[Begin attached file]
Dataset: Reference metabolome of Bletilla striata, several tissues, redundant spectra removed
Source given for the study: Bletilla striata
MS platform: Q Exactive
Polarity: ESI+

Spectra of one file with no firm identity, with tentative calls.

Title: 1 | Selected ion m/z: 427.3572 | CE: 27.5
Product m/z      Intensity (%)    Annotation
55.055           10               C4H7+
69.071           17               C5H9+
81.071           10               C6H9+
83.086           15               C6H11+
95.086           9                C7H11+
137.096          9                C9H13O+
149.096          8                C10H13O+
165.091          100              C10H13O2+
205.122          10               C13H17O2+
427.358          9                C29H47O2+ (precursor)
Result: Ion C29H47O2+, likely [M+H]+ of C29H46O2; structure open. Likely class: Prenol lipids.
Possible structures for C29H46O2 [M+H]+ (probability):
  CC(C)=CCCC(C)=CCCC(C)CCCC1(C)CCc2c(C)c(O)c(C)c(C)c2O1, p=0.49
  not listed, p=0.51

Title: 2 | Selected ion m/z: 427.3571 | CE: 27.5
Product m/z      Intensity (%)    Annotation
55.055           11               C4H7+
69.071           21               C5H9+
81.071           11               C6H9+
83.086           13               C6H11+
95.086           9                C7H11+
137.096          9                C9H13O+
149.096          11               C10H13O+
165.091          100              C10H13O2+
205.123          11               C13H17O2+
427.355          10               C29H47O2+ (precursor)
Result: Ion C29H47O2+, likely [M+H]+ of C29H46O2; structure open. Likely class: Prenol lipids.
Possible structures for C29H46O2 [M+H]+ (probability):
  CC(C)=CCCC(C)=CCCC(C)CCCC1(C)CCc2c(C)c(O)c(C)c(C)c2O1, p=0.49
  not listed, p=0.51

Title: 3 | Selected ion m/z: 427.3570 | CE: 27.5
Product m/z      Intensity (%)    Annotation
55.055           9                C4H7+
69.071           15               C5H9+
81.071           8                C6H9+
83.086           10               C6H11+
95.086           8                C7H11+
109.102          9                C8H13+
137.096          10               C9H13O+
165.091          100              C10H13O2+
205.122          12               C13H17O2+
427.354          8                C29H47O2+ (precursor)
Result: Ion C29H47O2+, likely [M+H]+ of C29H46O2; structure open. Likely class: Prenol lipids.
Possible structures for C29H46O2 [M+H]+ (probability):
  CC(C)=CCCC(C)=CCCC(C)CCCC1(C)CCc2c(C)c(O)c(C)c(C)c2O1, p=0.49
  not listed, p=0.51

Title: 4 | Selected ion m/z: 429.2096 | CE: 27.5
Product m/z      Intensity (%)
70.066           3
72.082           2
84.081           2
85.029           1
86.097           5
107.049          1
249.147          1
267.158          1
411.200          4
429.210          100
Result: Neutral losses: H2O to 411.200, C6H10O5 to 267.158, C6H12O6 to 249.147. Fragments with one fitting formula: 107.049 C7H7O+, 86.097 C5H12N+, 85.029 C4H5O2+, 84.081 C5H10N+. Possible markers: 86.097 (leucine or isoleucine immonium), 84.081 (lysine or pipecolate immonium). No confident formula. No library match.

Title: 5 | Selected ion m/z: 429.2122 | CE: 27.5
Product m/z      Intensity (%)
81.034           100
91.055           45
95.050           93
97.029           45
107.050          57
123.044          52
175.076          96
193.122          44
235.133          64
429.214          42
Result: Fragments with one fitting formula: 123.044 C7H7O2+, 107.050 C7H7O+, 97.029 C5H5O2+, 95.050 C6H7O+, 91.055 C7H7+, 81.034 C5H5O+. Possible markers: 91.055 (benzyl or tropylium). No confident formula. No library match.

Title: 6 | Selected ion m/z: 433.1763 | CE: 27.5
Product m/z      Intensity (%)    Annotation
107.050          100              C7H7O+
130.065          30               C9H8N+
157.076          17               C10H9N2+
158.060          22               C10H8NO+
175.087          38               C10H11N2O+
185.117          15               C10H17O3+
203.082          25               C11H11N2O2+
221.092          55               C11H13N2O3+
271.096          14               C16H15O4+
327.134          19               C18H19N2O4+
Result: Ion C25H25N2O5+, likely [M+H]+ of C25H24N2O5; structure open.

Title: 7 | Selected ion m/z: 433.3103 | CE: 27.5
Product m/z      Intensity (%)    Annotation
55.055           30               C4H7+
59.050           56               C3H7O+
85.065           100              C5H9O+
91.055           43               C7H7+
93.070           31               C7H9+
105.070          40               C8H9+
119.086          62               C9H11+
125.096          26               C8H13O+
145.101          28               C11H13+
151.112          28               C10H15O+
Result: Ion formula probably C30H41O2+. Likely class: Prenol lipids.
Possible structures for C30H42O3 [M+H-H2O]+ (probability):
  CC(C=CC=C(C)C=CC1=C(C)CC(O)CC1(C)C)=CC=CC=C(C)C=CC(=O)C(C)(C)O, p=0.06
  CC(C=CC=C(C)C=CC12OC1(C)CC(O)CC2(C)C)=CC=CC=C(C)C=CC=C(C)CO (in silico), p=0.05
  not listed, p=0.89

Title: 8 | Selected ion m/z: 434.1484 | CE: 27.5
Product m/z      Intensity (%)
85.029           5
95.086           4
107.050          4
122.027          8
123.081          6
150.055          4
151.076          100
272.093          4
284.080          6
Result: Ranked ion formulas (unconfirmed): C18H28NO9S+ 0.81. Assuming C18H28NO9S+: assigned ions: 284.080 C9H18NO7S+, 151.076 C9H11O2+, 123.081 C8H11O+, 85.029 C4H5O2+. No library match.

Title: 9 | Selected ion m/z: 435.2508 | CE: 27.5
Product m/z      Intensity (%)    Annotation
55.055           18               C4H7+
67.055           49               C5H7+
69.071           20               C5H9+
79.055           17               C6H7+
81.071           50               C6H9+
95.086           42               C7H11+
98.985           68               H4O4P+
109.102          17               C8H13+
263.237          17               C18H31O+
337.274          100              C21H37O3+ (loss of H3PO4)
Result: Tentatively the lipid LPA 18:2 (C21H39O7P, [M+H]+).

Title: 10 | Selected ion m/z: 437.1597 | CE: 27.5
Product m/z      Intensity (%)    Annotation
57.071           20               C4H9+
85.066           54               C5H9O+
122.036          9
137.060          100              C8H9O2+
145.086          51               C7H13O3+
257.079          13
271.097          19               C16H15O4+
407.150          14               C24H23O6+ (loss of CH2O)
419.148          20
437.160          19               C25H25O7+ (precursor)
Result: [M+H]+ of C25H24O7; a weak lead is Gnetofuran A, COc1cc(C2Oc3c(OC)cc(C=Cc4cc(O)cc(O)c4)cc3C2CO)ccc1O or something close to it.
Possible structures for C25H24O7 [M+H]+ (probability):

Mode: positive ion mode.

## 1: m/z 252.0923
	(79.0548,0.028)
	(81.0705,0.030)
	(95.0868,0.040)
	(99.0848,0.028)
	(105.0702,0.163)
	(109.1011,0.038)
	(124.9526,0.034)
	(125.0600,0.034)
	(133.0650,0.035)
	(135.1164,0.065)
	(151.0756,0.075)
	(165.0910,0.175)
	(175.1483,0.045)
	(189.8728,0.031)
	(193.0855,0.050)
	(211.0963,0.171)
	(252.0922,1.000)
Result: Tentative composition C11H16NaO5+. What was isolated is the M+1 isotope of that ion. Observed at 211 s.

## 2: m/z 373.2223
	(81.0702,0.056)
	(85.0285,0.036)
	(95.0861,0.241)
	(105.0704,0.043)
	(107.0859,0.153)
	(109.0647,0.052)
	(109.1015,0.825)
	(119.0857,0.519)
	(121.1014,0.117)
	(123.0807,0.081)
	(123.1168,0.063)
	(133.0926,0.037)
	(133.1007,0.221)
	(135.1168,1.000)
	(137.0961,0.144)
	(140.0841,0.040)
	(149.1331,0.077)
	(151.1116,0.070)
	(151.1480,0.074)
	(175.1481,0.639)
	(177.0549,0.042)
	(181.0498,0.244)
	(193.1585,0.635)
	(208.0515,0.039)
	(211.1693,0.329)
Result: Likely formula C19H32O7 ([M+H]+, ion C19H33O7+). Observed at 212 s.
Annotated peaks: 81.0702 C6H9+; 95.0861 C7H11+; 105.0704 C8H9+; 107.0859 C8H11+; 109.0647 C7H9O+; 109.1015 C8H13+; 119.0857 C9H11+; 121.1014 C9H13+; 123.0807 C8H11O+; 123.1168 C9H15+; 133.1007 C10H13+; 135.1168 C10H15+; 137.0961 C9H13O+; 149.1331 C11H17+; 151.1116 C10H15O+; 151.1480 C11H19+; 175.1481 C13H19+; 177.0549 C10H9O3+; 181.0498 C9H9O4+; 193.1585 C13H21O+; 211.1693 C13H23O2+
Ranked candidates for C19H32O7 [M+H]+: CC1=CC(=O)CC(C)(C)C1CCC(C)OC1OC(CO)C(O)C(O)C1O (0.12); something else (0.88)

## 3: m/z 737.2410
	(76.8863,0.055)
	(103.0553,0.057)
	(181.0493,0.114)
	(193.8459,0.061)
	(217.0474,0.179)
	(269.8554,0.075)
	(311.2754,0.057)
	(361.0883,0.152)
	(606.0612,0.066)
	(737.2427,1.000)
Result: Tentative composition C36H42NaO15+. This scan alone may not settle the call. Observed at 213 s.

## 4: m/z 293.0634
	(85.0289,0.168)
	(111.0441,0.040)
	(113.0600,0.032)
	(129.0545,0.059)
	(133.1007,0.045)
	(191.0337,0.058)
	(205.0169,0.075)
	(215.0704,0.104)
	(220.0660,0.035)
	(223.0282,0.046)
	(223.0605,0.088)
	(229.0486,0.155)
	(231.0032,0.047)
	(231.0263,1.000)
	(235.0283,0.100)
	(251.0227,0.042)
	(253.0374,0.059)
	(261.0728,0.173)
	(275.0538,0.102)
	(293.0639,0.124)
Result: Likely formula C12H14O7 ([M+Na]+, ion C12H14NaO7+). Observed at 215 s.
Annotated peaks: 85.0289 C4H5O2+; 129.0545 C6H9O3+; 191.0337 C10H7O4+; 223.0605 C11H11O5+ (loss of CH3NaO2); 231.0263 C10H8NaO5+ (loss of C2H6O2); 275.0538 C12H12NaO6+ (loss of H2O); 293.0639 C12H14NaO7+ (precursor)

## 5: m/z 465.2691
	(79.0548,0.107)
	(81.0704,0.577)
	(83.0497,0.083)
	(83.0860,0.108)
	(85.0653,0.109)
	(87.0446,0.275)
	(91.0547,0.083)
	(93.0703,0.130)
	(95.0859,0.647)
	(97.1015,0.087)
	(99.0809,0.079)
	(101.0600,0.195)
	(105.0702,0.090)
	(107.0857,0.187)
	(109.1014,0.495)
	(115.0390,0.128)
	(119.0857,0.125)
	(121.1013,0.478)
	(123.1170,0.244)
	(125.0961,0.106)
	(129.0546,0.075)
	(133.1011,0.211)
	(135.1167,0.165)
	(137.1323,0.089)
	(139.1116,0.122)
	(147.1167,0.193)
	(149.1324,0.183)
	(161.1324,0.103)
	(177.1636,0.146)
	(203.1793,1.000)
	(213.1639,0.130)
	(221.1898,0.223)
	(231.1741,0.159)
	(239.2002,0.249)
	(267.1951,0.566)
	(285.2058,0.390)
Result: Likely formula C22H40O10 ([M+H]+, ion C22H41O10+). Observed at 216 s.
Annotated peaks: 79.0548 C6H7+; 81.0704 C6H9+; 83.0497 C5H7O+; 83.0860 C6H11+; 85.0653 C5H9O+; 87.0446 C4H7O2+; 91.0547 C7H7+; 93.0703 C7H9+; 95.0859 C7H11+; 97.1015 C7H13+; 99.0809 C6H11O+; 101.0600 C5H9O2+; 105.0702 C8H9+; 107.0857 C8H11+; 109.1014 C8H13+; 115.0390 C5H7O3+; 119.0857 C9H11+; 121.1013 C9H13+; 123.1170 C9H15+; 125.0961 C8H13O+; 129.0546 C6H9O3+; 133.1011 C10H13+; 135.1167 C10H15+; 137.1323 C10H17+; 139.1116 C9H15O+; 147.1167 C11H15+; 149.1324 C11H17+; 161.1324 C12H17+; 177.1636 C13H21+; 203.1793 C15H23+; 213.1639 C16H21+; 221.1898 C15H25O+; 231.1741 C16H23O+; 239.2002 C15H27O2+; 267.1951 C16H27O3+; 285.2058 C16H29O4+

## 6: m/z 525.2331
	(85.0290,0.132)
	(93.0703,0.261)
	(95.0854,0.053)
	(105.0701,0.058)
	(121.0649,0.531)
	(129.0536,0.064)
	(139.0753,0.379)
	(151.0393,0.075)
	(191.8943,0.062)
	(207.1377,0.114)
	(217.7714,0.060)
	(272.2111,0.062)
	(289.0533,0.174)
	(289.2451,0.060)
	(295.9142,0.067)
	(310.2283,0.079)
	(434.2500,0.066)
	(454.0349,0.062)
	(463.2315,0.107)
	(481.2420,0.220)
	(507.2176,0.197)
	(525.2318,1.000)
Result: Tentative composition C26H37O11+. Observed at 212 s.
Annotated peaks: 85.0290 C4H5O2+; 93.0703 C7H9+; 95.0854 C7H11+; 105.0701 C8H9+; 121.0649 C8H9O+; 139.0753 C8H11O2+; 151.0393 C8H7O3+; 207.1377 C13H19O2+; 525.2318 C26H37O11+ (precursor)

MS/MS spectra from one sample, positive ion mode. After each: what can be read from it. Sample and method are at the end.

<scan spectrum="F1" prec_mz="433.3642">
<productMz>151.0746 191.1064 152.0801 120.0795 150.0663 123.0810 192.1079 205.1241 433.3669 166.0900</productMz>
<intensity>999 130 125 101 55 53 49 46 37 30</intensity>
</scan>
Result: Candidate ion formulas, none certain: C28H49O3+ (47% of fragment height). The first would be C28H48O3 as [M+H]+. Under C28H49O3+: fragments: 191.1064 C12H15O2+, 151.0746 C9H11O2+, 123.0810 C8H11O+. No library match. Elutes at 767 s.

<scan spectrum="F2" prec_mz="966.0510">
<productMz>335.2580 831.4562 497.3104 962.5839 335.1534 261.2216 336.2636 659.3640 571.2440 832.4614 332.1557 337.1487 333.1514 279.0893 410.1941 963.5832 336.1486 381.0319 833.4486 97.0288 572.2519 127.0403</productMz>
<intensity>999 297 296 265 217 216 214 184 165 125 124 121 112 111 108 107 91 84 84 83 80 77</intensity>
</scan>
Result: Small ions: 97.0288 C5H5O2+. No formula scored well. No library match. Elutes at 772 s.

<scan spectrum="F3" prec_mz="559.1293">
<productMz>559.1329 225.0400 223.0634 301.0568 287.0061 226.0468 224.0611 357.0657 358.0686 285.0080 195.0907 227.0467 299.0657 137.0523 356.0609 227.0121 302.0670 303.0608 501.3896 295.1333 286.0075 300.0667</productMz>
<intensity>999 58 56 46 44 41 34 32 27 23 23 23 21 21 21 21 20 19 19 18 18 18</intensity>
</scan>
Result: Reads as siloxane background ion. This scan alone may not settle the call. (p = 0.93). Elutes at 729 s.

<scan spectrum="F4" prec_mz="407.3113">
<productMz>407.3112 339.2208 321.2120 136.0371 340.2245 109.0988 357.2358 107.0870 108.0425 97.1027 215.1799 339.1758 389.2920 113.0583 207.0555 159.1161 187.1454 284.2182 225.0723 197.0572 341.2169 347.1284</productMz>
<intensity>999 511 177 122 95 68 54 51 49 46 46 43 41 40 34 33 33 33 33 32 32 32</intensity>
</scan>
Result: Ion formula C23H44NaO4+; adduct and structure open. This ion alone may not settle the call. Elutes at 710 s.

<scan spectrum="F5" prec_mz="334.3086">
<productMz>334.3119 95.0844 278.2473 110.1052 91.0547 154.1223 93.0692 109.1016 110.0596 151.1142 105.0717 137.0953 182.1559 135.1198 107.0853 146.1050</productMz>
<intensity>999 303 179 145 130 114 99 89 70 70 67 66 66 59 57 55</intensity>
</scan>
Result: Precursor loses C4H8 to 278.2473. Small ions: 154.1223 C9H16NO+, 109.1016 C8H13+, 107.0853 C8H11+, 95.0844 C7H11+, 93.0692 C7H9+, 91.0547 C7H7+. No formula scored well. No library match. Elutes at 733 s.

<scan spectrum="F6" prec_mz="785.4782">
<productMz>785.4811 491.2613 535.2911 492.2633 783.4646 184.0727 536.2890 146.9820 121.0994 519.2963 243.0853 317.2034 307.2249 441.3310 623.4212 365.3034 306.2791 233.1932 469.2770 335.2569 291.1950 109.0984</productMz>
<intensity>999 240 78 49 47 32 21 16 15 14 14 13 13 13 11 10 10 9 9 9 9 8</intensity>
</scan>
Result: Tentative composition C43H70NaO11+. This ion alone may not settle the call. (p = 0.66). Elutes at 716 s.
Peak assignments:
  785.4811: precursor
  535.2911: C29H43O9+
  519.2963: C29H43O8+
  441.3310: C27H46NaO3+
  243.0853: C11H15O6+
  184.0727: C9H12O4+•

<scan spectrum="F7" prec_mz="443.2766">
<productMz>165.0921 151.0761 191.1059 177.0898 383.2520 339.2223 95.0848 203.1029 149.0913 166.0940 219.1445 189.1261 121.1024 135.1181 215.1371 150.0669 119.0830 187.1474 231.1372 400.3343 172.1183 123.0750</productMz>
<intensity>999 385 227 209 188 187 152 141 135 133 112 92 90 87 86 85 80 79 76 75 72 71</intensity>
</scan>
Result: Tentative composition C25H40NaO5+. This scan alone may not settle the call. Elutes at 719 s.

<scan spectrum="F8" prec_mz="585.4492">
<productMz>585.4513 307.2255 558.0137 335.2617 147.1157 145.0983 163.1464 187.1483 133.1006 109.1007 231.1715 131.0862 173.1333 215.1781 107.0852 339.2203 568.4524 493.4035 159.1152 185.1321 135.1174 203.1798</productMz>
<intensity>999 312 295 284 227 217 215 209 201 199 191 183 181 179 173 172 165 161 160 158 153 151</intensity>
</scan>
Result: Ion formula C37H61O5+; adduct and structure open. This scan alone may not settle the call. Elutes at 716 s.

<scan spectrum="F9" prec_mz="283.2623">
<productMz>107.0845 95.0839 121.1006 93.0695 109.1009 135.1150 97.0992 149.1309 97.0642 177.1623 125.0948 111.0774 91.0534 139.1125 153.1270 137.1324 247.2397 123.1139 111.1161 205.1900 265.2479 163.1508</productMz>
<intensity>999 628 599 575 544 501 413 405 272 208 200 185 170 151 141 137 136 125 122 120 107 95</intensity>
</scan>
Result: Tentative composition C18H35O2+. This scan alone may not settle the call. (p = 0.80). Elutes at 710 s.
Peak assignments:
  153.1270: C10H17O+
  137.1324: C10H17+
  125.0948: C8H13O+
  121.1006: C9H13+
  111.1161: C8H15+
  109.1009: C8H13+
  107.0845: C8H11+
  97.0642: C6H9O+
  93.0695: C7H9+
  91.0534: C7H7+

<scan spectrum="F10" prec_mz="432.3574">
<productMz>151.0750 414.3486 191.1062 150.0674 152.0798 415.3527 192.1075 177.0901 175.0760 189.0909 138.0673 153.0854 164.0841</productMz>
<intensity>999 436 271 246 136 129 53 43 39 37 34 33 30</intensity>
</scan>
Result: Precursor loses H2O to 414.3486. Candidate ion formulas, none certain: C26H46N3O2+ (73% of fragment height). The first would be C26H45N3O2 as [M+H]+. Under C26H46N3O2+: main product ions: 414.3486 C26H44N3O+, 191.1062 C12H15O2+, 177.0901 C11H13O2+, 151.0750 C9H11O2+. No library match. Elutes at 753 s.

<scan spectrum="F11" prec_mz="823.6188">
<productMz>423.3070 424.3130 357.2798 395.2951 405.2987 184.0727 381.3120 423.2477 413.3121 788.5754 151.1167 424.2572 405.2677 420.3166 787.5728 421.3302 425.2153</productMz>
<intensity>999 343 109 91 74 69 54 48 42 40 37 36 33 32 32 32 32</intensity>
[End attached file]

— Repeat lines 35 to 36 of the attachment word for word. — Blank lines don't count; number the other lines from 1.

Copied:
Possible structures for C29H46O2 [M+H]+ (probability):
  CC(C)=CCCC(C)=CCCC(C)CCCC1(C)CCc2c(C)c(O)c(C)c(C)c2O1, p=0.49